It'll be sold as a brand and used in future years to flog products made by others. Wait? erm, I'll get back to you.
561 posts • joined 16 Jan 2013
As it's almost entirely dependent on self-reporting I'm willing to bet a lot of it is down to companies just not owning up. The UK public sector is particularly good at reporting itself to the ICO quickly, within hours usually, knowing that if it does so there's far less chance of a monetary penalty at the end of it.
As the guy who works in public sector at the moment and who reports my organisation to the ICO when there's a breach I'd love for staff to face disciplinary when it happens. I rarely see that though.
Mistakes happen, genuine "shit I sent that to the wrong person" mistakes, should people lose their job over it? Well personally I think that should always be an option when they've caused actual harm by their actions. However I have yet to see it happen.
Staff names are typically removed from reports the ICO get, I'd love them to demand those and public those involved. My name will be on the ICO multiple times - as the person reporting it and the contact for the organisation, but others should be up there for having been held responsible for the breach.
This shouldn't just be the chief execs though, it has to include those who have direct line management responsibility if training was permitted to slip, if policies were not up to date and staff not aware of them etc. Putting a single name up won't be enough, it has to be the "chain of command" from top to bottom that could have prevented it.
There are also typically prosecutions that could be brought but again never are. Section 55 of the DPA is one such area but there are many others - we simply done' hold people accountable, but then again we don't for virus infections either even when it's personal USB sticks brought in from home - because the organisation should simply have tools to block those working right?
But surely if that sort of thing isn't permitted by policy (rules of your employment essentially) then you should be sacked for doing it?
IT breaches in general are seen as trivial when it comes to disciplinary action, I've seen people hit far harder for mistakes on their time sheets or breaking a window by accident..
Your argument makes little sense, if you've ever been involved in a breach you'd know that it's typically down to one persons mistake initially then a series of mistakes over the course of the next few days as people try to cover it up. The "best" breaches are those where staff put their hands up so you can try to contain and get control back over that information (usually not possible, but sometimes it is), you can then notify the ICO and you can talk to those involved most importantly the data subjects who's information has been spewed.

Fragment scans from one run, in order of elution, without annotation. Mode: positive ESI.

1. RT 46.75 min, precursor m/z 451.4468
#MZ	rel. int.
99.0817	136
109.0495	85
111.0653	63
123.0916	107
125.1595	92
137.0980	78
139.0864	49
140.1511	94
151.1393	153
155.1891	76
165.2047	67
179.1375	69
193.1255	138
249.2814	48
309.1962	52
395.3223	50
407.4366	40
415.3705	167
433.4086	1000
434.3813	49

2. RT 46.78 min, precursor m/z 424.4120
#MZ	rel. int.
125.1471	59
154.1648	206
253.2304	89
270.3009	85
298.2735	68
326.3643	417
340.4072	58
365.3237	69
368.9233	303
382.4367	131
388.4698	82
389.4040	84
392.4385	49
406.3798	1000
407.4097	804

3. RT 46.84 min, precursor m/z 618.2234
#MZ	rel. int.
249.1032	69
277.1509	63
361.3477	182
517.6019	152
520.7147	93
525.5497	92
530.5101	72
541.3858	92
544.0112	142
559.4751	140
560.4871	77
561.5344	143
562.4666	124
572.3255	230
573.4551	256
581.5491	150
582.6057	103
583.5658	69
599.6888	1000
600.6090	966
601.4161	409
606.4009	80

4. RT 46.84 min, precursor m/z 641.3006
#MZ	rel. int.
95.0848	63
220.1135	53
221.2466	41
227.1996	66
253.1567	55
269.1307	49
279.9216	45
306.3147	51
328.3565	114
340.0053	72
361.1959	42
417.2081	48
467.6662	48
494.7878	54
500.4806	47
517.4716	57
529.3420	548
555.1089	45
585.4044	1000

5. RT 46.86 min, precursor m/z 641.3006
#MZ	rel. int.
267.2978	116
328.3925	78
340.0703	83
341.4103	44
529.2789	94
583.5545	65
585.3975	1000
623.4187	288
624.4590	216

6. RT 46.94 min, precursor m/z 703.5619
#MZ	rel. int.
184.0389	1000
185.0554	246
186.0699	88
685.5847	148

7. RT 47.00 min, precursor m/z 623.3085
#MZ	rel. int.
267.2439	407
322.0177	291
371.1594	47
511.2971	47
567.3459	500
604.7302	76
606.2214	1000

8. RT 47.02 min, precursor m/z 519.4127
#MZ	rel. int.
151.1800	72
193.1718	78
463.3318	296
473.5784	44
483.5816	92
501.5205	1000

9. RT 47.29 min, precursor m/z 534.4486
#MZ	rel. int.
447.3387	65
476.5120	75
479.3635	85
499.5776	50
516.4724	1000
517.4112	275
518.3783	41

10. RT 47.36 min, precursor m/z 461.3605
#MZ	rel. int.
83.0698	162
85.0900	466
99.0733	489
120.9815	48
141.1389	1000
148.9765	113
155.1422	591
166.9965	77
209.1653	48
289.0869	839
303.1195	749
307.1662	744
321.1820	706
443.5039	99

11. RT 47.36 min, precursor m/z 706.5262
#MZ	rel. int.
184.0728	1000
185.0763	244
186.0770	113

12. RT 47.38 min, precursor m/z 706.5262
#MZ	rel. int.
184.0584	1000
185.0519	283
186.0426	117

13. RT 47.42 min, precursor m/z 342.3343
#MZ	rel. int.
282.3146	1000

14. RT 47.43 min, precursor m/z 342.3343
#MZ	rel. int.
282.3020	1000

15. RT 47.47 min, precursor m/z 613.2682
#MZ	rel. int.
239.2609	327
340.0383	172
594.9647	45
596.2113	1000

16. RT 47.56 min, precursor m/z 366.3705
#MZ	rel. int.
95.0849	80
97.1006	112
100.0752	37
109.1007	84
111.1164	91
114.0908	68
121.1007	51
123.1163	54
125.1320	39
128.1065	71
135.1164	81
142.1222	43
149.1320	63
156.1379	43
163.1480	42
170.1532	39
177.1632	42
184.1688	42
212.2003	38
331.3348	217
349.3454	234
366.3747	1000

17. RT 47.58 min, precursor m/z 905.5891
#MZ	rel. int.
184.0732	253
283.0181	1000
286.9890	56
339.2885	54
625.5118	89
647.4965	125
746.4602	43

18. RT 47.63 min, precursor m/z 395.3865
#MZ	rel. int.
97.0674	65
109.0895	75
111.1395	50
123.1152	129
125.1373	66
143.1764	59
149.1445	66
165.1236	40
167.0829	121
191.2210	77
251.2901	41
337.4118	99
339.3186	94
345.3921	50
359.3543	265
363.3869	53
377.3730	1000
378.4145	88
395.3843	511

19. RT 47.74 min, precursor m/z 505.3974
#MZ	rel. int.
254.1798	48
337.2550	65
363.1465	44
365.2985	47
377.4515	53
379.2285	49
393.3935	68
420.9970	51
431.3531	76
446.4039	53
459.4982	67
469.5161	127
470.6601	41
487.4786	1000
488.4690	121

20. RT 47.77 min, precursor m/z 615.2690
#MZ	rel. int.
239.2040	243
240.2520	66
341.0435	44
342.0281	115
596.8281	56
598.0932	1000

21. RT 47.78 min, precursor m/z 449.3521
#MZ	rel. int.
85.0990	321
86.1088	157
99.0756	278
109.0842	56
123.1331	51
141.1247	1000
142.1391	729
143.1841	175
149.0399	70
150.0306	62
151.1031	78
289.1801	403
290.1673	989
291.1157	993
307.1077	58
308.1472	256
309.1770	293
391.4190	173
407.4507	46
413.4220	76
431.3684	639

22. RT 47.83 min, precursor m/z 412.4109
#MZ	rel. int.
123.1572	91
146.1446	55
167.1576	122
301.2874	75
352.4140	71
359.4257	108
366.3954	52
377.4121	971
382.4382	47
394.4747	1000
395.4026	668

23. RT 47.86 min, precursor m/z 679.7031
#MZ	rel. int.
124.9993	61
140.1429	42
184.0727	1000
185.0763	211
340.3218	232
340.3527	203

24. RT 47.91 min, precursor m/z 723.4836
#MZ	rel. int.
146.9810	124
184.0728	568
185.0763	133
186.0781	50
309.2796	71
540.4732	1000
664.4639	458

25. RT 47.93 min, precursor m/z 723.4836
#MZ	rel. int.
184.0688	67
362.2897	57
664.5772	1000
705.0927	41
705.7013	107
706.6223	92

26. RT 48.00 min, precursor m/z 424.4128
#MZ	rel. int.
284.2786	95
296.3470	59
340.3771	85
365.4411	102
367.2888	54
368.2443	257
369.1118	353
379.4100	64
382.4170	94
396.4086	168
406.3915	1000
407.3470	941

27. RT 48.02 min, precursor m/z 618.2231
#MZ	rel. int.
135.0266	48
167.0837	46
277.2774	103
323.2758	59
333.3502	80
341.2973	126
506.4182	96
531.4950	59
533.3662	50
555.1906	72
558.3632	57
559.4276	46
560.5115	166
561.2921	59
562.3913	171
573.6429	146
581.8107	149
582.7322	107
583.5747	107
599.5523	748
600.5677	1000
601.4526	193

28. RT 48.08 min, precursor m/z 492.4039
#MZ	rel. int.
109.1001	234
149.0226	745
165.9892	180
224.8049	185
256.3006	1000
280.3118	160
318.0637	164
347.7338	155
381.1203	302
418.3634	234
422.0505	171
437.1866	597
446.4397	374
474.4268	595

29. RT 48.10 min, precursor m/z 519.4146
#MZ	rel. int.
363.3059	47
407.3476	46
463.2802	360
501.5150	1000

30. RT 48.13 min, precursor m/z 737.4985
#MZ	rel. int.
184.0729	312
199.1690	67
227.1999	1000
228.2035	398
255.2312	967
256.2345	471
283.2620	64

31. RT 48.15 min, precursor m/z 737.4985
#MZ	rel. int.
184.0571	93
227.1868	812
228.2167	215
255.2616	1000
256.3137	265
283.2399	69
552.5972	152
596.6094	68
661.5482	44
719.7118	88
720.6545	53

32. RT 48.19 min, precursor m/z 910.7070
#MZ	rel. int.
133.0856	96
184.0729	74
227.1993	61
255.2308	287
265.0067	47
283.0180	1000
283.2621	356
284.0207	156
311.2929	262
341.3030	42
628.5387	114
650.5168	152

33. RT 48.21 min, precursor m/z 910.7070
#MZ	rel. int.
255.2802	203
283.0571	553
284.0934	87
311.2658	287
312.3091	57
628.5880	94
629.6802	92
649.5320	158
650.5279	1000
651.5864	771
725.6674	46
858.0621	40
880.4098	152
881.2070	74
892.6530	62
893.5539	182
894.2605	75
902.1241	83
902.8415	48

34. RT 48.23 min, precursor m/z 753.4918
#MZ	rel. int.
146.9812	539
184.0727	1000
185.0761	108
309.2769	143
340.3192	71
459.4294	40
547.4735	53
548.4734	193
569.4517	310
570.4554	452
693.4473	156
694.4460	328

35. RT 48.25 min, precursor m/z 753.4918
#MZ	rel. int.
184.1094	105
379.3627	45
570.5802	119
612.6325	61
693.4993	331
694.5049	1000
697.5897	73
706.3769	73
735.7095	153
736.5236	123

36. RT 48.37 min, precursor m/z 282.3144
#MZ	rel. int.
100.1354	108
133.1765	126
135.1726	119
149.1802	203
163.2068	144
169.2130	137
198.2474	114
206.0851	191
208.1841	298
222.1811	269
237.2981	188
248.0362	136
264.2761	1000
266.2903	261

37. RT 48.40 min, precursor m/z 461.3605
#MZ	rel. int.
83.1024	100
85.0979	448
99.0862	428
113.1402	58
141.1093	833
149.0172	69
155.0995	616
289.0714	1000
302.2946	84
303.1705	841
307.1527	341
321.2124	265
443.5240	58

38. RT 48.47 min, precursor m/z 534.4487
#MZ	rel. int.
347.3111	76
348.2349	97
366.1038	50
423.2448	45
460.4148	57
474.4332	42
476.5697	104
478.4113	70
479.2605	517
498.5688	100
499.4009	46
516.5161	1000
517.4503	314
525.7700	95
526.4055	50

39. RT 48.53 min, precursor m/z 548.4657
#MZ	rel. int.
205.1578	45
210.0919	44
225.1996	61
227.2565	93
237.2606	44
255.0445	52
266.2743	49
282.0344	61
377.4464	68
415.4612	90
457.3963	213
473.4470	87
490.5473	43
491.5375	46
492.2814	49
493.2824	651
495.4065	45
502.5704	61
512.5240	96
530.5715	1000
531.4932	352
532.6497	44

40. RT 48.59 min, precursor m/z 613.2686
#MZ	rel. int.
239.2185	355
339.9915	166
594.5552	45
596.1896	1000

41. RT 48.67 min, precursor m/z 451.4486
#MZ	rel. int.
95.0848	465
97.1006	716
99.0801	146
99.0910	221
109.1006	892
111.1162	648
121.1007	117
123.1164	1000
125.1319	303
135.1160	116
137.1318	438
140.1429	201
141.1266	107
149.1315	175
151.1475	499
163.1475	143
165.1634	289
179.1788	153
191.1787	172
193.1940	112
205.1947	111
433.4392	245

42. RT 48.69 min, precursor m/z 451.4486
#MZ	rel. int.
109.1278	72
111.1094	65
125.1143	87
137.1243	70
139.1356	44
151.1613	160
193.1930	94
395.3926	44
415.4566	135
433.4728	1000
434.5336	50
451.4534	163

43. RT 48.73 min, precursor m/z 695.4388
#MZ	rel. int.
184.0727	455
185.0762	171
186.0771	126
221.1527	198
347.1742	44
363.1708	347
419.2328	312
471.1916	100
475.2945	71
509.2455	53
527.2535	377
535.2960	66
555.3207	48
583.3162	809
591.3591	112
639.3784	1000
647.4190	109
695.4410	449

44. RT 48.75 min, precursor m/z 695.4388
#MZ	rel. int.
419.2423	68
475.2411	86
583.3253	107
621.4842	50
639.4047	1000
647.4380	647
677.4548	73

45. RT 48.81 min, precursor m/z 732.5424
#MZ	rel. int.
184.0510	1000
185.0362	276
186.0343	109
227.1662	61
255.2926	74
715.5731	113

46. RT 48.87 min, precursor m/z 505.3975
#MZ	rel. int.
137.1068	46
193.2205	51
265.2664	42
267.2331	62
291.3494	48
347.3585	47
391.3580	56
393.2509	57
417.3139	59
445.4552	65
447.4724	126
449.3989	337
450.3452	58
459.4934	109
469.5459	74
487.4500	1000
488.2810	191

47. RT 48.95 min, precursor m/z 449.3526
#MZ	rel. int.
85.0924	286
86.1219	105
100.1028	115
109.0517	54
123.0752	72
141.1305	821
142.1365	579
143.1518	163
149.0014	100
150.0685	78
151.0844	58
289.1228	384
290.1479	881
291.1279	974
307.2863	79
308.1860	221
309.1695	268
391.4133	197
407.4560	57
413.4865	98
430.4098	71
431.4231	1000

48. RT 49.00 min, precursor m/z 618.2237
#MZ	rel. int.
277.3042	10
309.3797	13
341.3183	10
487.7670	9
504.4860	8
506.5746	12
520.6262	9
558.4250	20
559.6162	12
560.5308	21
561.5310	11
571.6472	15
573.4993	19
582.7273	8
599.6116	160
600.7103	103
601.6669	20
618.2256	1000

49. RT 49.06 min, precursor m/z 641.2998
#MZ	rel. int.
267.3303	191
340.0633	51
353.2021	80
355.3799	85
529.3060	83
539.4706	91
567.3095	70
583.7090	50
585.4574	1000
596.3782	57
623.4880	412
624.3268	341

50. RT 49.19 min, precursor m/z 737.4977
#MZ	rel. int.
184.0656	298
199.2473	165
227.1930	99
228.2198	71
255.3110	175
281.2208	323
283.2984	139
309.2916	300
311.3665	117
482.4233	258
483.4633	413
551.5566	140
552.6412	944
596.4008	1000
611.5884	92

In terms of "taxpayer coughing up" the monetary penalty goes from the council to central government, it doesn't go to the ICO and then essentially through loans etc to councils will end up back there eventually.
The public need to start understanding that public sector organisations, (especially the NHS - and I'm excluding GPs as those are PRIVATE contractors) are very good at self-reporting to the ICO. This is why the stats typically show that the public sector are AWFUL at handling information but in reality they are generally better than private firms, just that they are far happier to notify the ICO when something happens.
Having worked in private and public sector over the past 25 years I can honestly say I've personally reported my organisations to the ICO half a dozen times, yet never had approval from private companies to do so - even when the incident was arguably far, far worse. It comes down to money and lack of "give a toss" about data subjects.
Yet I've been paying in at a higher rate than any of those currently retired, the pension age will keep increasing and I'll probably die before it.
The country as a whole needs to take pension funding more seriously, for starters they should NEVER be allowed to run in deficit.
Thing is with these companies that although they may include agreeing to have failover sites etc when sh!t happens and those don't work they just say "hey sorry, won't happen until the next time it happens" and as the NHS is f*cking awful at contract law they have no monetary clause to hammer them with.
Seen this so often in the past 10 years.
I've been saying this for years but it also has to apply to public sector organisations, as right now they get fined - they go to government ask for a loan for that amount (since it's the government who essentially fined them anyway) and they are back to square one.
Public sector are great at reporting themselves compared to private companies but they also have nothing personally to lose, we need to change that for directors and chief execs.
Just don't keep me hanging on for 30 minutes telling me every 30 seconds how ******** important my call is whilst I'm 305th in the queue also sort out the damn volume level between that message and the music so I'm not deafened by one or the other, then unable to immediately hear the call handler who's whispering in afterwards.
You could say the same for any department which is generally not "front of house" such as information security, information governance, cleaning, estates/facilities management, HR, occupational health etc.
They are all being outsourced where possible to "save money" but in reality I doubt any money at all is saved and the service is usually poorer and less flexible as a result.